Saturday morning the UPS truck driver bravely ignored Scout’s ferocious barking and delivered the final glossy photo book from our 2012 Middle East trip. The “family photo album” sure has come a long way over the past few years.
One friend, who has literally thousands of unsorted images on her iPhone and computer, said “I’d like to do that if it wasn’t so darned expensive.”
However, compared to the methods of yesteryear, downloading free software, building a book, and publishing it on-line is a bargain at the price.
Remember coming home from vacation with 20 rolls of film, developing it all at one time, paying $200 or more for 500 questionable prints, and then stuffing it all in a shoe-box that hasn’t seen the light of day since?
Well, each hard-cover photo album I create costs $50, more-or-less. That includes around 140 photographs, over 30 pages, flexible design options and accessibility you never get from the shoe-box somewhere in the attic!
There is, however, one catch. And it’s best illustrated in this exchange I had with another friend.
“I did what you suggested but my photo-book turned out terrible,” she said. “They do a lousy job and I want my money back!”
“Er… you do realize that you have to actually take good photographs to begin with?” I said.
Rebekah’s craft room is a treasure-trove of family history
WORLD’s RECORD: I think our family may actually hold one very amazing world’s record. I first noticed this back when the children were in elementary school and our friends kept pulling out Rebekah’s scrapbooks to check out the latest. Apparently we’re possibly the only people in the history of the world who are up-to-date on the family albums.
Every year, two or three times, spring, summer and fall, Rebekah would select the choice photographs, fix them in that year’s scrapbook, and add a few lines of description for posterity.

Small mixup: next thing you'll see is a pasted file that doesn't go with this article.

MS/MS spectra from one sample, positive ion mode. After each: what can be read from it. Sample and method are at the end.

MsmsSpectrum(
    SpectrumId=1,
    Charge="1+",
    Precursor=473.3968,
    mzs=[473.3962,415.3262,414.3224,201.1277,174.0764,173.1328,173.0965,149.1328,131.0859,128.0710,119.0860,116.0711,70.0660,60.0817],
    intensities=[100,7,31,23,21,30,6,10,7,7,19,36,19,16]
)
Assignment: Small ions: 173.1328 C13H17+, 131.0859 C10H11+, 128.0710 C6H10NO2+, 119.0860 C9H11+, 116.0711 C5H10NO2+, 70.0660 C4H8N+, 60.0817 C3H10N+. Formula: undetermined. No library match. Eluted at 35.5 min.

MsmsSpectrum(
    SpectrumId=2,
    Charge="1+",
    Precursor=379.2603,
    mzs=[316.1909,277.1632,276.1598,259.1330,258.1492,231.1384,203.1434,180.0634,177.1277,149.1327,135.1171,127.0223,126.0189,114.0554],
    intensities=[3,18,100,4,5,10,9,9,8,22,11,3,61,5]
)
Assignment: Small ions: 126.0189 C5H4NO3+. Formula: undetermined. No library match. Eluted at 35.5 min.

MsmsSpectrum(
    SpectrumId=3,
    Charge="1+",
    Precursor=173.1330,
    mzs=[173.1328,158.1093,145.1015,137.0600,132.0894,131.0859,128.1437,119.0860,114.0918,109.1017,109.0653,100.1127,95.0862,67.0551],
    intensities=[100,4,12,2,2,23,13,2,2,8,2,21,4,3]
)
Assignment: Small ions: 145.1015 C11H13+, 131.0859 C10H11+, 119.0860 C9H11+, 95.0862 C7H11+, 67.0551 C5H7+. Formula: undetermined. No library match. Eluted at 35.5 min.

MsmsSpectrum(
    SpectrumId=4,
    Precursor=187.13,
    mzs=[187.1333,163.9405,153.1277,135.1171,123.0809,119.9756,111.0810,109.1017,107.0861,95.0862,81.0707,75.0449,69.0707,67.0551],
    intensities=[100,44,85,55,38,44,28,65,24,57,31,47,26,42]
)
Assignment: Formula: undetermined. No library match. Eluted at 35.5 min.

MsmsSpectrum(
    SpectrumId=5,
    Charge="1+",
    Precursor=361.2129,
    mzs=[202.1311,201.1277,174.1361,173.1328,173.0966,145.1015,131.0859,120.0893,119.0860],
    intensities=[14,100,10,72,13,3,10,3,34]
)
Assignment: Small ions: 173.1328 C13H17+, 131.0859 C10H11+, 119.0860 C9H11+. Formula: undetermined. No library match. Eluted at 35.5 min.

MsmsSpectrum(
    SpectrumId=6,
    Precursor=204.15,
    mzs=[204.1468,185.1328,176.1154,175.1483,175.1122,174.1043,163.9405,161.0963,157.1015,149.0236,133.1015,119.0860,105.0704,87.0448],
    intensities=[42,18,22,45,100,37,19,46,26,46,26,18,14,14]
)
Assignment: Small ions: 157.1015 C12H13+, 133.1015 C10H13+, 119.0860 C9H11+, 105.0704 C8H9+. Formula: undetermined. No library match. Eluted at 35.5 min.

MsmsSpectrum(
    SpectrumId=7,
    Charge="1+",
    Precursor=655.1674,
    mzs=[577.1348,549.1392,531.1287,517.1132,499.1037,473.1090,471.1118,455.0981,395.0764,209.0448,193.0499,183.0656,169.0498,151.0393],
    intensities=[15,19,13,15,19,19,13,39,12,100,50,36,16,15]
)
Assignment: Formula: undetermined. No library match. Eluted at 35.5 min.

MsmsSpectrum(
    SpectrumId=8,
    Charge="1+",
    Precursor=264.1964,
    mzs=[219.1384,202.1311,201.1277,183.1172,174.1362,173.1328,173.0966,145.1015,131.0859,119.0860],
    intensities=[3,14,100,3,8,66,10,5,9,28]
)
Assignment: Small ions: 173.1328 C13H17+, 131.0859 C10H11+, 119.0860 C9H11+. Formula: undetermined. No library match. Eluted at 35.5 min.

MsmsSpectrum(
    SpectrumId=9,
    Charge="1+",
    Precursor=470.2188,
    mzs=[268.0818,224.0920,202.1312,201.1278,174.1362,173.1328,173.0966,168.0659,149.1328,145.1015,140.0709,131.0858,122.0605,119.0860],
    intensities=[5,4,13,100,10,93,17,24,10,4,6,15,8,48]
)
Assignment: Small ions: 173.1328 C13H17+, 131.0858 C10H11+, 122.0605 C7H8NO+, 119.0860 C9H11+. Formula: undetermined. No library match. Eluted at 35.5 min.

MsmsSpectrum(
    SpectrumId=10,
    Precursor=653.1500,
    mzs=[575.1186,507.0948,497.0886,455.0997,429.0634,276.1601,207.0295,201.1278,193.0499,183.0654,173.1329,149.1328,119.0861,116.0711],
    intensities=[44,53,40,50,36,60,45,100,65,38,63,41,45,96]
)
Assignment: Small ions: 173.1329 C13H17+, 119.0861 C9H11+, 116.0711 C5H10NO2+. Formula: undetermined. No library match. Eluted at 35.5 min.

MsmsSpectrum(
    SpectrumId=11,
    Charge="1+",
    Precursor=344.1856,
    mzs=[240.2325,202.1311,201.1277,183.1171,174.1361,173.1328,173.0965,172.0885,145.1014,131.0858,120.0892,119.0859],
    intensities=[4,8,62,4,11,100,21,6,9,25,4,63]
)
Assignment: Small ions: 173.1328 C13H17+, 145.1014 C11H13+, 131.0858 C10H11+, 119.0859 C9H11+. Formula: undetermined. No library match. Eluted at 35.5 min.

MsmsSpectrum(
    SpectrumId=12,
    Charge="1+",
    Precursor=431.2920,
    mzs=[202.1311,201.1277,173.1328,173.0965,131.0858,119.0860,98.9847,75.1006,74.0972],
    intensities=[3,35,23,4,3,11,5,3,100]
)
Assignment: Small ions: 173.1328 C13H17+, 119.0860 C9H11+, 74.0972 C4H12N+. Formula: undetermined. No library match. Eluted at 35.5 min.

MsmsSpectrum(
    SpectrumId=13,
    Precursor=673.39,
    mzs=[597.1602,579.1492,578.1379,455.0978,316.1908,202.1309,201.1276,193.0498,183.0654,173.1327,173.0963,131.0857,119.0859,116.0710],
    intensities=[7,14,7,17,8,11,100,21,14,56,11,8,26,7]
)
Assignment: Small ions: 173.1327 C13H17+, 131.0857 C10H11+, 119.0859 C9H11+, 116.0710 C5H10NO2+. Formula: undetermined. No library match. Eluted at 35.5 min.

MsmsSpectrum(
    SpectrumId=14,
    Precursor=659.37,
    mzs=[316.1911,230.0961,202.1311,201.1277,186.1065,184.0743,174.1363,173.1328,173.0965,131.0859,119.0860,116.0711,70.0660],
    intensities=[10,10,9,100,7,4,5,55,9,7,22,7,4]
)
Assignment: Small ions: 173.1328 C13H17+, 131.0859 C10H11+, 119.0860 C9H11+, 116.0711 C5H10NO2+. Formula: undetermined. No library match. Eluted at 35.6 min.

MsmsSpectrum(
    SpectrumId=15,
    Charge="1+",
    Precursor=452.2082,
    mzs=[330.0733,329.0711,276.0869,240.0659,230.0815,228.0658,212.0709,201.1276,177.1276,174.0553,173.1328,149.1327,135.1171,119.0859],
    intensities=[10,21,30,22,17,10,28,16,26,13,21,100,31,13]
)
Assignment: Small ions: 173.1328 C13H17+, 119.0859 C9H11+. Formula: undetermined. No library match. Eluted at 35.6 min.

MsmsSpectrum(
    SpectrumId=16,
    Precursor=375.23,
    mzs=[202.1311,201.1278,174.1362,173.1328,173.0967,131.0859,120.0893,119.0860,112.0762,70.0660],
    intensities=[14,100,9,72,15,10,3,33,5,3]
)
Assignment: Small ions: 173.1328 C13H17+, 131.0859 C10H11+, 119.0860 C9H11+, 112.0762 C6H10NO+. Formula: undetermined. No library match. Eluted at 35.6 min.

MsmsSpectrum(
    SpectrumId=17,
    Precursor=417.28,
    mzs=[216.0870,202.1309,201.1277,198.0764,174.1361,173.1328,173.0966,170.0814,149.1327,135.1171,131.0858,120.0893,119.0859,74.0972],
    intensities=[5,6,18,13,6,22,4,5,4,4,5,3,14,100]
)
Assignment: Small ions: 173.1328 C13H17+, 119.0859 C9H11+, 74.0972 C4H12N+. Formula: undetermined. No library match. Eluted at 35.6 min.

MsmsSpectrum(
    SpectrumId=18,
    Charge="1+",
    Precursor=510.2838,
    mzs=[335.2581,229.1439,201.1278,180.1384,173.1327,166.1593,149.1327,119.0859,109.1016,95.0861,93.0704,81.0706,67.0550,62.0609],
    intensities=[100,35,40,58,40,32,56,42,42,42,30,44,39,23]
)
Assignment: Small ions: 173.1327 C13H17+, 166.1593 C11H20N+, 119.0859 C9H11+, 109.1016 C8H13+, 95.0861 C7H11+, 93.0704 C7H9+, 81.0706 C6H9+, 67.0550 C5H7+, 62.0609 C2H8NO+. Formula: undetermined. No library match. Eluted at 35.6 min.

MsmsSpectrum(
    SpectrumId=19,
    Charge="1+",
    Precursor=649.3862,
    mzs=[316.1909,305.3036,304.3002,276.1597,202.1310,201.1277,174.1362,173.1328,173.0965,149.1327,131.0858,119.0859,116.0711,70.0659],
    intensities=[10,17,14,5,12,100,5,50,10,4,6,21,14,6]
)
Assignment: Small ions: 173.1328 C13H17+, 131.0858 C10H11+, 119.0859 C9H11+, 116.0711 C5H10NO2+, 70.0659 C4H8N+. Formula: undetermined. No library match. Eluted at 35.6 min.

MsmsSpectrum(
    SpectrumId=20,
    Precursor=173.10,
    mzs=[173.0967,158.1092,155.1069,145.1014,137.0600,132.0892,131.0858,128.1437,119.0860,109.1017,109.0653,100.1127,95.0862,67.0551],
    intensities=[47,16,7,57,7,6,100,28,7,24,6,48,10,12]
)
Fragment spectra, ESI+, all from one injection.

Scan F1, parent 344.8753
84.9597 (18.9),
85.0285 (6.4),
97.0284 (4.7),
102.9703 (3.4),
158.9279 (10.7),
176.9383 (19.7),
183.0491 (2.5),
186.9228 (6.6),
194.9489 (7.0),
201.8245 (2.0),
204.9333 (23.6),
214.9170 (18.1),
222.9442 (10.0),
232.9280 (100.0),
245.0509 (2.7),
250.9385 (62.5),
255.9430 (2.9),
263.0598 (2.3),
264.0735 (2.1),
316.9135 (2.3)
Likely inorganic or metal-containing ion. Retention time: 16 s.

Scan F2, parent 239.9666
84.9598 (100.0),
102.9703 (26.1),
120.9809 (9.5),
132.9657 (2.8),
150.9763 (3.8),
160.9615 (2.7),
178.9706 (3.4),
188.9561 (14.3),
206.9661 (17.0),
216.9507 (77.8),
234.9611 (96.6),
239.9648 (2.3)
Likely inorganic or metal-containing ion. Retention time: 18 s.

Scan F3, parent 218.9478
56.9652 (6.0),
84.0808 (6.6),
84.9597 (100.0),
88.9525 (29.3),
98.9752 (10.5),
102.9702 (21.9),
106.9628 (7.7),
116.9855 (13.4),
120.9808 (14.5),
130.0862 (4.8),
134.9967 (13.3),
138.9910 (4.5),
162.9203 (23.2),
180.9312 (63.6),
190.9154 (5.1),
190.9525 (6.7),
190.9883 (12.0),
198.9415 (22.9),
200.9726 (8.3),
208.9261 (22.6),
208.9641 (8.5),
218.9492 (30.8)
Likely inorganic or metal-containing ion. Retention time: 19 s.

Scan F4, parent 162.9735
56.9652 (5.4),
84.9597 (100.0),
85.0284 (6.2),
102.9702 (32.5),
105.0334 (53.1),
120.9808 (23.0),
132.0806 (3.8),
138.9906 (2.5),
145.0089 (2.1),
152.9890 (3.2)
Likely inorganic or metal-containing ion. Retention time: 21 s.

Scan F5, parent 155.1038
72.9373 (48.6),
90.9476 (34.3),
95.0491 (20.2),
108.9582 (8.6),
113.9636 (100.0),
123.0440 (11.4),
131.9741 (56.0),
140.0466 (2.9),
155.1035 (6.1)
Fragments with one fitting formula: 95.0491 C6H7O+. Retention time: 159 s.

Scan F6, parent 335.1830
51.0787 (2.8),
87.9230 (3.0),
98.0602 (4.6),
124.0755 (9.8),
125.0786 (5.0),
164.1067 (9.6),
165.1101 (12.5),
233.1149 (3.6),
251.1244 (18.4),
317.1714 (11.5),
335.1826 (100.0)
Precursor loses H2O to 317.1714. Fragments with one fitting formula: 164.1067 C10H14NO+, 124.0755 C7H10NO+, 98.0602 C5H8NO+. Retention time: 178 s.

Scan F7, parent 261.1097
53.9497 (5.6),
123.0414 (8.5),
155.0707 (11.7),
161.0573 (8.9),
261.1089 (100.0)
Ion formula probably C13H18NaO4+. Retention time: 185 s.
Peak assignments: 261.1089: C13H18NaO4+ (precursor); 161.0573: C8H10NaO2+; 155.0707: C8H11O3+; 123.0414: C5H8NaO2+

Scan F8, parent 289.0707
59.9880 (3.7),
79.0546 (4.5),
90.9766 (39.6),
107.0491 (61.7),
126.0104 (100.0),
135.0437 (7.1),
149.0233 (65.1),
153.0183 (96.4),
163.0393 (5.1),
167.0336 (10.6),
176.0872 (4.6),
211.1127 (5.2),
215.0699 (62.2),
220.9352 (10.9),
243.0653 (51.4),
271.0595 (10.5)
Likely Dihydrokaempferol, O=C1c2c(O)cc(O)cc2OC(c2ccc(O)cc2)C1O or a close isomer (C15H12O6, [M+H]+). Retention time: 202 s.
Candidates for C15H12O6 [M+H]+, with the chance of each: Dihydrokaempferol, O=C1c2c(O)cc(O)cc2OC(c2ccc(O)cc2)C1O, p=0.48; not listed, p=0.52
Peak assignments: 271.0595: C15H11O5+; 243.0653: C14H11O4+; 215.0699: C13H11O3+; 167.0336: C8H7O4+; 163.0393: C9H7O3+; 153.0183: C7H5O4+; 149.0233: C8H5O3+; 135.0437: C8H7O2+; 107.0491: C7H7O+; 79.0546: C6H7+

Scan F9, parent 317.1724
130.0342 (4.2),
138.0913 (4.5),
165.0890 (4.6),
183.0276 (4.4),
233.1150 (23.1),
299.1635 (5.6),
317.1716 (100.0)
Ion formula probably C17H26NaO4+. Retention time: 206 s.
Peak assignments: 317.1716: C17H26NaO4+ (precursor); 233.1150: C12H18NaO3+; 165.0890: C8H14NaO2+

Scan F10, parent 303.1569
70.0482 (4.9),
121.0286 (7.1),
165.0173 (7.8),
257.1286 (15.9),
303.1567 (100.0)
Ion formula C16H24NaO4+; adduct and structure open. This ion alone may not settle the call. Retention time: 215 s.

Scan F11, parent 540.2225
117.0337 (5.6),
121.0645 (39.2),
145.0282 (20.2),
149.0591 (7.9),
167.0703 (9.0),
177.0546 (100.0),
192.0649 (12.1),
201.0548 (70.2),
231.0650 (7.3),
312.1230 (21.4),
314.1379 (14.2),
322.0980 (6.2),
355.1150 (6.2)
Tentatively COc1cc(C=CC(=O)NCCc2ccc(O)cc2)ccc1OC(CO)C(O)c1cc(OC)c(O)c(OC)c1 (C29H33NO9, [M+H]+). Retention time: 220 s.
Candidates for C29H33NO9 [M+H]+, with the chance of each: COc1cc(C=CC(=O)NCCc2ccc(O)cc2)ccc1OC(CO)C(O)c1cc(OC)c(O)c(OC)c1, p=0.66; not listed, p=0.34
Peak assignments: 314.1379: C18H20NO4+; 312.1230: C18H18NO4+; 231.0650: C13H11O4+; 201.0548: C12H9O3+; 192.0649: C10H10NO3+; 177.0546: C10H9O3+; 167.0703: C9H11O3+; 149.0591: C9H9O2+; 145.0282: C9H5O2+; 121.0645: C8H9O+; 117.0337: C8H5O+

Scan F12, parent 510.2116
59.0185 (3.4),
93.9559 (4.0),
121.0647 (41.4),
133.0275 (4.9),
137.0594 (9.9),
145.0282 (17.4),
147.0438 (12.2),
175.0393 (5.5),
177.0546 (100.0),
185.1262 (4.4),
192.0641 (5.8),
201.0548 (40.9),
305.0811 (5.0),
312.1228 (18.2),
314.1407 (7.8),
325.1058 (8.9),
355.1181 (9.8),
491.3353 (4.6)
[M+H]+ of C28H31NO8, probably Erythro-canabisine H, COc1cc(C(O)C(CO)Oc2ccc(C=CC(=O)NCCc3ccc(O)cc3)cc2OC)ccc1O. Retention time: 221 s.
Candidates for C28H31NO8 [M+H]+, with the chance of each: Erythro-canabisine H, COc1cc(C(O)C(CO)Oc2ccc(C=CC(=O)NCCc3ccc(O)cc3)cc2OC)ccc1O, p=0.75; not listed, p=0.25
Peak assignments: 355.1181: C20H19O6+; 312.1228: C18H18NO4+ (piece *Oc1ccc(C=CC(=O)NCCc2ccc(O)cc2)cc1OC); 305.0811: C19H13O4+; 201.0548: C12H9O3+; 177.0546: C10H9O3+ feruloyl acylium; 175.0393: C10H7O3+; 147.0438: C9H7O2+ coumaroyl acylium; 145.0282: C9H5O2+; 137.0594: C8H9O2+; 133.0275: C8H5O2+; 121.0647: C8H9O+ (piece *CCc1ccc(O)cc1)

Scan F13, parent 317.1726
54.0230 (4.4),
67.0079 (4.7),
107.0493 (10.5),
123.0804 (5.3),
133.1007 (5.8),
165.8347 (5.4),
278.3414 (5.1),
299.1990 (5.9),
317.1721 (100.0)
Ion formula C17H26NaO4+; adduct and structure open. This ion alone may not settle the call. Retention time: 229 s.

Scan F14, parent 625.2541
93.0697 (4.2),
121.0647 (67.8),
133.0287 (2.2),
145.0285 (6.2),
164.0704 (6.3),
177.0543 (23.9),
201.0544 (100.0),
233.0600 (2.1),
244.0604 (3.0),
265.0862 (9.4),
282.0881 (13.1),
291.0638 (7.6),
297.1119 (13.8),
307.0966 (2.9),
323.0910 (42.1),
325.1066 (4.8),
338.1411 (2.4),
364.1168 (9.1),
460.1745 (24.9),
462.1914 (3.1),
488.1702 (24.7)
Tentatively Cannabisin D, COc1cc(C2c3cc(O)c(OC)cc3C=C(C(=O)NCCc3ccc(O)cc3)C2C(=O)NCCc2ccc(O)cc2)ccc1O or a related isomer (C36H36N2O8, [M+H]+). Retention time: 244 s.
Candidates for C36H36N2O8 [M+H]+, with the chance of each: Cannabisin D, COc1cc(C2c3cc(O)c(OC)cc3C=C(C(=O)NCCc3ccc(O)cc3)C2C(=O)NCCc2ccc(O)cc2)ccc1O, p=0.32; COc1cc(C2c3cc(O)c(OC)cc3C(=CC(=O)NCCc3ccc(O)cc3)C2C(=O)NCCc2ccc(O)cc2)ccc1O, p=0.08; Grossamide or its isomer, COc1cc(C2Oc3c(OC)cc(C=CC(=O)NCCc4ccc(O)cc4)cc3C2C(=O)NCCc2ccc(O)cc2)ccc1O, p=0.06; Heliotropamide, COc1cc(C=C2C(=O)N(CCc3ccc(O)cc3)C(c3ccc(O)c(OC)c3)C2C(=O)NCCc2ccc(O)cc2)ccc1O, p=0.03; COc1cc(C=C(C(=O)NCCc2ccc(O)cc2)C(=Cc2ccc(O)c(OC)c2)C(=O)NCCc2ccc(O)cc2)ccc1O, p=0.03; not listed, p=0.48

Later, when Andrew and Naomi were in high school, their friends would sit on the floor and pour over the images of family vacations, special events and more – the ebb and flow of day-to-day life. “I wish our mom did stuff like this,” they’d exclaim (everyone always blames the mother!).
Rudimentary scrap-book from the early years in Pensacola – the spring of 1988
DIGITAL AGE: Then, just before the epic three-week odyssey to Scotland to celebrate our 25th wedding anniversary, I purchased my first digital camera, and the “scrapbook” changed shape forever. Rebekah still puts together the occasional work of art for a specific purpose, but we now have 8-years of stunning photo-books to extend the streak.
All I have to do is make a fairly small album for the family cruise and we’ll be up-to-date again.
The result is an unbroken run of photo-ducumentation that covers (to date) 33-years ofThe Rebekah & Derek Story. We’ve done a fairly good job of writing notes to go along with the pictures, but we’ve also done our best to follow the essential principle that we want the images to be arranged in such a way that they tell the story themselves.
Just look at the way I can handle a wheelbarrow!
BOTTOM LINE: Your family story is the narrative record of your unique witness to what it means to live this life-charged life. It’s not only “a nice thing to have” for your children and their children, but it is tremendously valuable to you, because the task of understanding our own story helps us to determine not only where we are, but where we are going….
Lots more to talk about on this subject, but that’s more than enough for a Monday morning. Peace, love and blessings - DEREK